Title

Understanding Lyme disease: Illness experience, prevention, and the health belief model

Date of Completion

January 2007

Keywords

Anthropology, Cultural|Anthropology, Medical and Forensic|Health Sciences, Public Health

Degree

Ph.D.

Abstract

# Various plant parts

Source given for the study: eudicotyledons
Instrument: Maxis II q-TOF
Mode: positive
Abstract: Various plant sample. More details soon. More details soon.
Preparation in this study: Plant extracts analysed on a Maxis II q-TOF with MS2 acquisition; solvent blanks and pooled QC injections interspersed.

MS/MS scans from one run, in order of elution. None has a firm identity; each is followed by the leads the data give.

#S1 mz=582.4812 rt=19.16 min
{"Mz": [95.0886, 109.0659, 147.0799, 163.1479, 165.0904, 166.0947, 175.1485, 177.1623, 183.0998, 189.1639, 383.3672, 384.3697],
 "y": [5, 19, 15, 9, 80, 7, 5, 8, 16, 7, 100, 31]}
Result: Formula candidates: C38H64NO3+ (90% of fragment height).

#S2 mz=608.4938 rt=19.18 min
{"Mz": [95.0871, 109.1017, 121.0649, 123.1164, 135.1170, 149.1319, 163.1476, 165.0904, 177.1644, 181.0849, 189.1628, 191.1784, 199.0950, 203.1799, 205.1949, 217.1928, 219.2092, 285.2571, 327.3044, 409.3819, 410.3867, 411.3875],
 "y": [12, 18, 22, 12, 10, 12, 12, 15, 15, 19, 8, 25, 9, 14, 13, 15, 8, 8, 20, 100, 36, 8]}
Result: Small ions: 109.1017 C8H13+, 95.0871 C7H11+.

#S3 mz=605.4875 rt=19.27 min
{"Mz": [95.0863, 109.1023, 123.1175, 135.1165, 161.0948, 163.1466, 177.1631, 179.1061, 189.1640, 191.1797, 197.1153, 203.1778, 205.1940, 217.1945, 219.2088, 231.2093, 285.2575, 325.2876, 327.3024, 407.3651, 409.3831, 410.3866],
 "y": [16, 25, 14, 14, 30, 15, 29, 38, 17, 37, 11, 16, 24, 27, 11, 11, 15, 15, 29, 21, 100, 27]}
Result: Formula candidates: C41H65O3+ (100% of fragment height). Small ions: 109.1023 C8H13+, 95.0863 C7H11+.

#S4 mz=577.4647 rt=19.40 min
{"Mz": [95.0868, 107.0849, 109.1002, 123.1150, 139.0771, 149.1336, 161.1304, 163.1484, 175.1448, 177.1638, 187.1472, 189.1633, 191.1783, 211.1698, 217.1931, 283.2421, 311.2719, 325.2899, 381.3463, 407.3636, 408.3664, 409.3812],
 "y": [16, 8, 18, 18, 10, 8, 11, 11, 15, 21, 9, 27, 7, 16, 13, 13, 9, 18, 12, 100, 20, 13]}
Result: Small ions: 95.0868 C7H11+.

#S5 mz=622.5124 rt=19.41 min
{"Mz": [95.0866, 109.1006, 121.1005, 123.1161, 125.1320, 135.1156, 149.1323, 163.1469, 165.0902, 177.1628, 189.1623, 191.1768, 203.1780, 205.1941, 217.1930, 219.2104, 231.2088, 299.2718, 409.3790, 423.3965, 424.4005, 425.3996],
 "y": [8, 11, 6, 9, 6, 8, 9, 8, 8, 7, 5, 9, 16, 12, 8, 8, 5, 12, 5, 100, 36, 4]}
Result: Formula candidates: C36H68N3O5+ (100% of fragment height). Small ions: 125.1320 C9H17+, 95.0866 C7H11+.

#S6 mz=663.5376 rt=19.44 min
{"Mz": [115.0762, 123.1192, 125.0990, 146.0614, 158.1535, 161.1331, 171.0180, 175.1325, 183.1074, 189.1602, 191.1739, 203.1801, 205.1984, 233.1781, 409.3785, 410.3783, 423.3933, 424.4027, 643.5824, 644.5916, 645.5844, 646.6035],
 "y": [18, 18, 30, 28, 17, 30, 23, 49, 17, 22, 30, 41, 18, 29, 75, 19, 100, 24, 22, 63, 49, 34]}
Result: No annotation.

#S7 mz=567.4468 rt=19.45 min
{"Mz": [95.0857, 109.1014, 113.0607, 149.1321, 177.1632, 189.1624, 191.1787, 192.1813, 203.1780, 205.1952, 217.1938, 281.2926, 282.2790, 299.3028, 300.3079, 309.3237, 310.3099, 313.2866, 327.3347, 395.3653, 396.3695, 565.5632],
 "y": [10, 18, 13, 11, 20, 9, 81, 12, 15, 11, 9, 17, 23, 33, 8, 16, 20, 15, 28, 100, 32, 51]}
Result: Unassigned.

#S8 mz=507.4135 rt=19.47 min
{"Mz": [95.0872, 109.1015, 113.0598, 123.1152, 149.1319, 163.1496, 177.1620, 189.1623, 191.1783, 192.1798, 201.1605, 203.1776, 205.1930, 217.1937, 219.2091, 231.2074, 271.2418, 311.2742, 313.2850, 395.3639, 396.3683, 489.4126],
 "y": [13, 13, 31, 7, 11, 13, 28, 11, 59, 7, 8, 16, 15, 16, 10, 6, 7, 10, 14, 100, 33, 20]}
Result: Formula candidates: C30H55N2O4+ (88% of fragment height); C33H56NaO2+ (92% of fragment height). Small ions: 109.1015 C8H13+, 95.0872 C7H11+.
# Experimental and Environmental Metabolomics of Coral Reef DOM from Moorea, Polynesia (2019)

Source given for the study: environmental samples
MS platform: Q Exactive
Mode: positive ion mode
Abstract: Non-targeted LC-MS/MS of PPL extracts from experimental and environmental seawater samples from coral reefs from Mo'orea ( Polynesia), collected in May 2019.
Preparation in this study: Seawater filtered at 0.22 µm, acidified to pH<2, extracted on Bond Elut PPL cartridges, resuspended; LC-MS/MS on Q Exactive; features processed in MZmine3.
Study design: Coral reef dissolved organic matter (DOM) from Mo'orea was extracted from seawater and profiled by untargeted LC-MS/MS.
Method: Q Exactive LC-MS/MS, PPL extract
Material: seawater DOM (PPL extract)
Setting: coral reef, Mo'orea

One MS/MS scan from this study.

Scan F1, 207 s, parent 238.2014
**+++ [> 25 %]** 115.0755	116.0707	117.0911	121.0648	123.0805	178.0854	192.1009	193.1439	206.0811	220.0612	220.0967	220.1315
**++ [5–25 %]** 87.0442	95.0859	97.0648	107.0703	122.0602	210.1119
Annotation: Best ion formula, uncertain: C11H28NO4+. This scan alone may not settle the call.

Lyme disease is the most common vector-borne disease in the United States and is endemic in the Northeast. The aims of this research were to examine how people living in an area endemic for Lyme disease attempt to prevent catching the disease, and why they choose certain prevention measures over others. This dissertation research had three goals. The first was to examine what people who live in Storrs/Mansfield Connecticut and Block Island, Rhode Island knew about the disease, what kinds of illness experiences they have had, what types of prevention measures they used, and what they thought of prevention measures in terms of effectiveness and practicality. The second goal was to see whether variables in the Health Belief Model (perceived severity of disease, perceived susceptibility to disease, benefits to prevention and barriers to prevention) could predict level of prevention effort. The third goal was to examine whether experiences with the disease influenced levels of perceived severity and susceptibility. Overall, the participants in the study were very aware of Lyme disease, though they knew more about early onset symptoms than late stage complications. Perceived susceptibility and perceived severity levels were high. Informants recognized risky environments and almost universally took some type of precaution. The most common precaution was checking for ticks. Conversely, use of chemical bug sprays was infrequent, and many informants were concerned about the health risks of insecticide. Most, if not all, of the participants either knew someone who had been with ill Lyme disease, or had suffered from it personally. Knowing someone who suffered from Lyme, or having contracted it oneself were significant predictors of perceived susceptibility. Knowing someone who had suffered from a severe case of Lyme, or having suffered oneself were significant predictors of perceived severity. Perceived severity, seeing barriers to prevention and questioning the effectiveness of prevention were significant predictors of prevention effort. The use of tick checks, DEET sprays and wearing long pants and socks when outdoors were associated with high perceived effectiveness and low perceived barriers for these methods. ^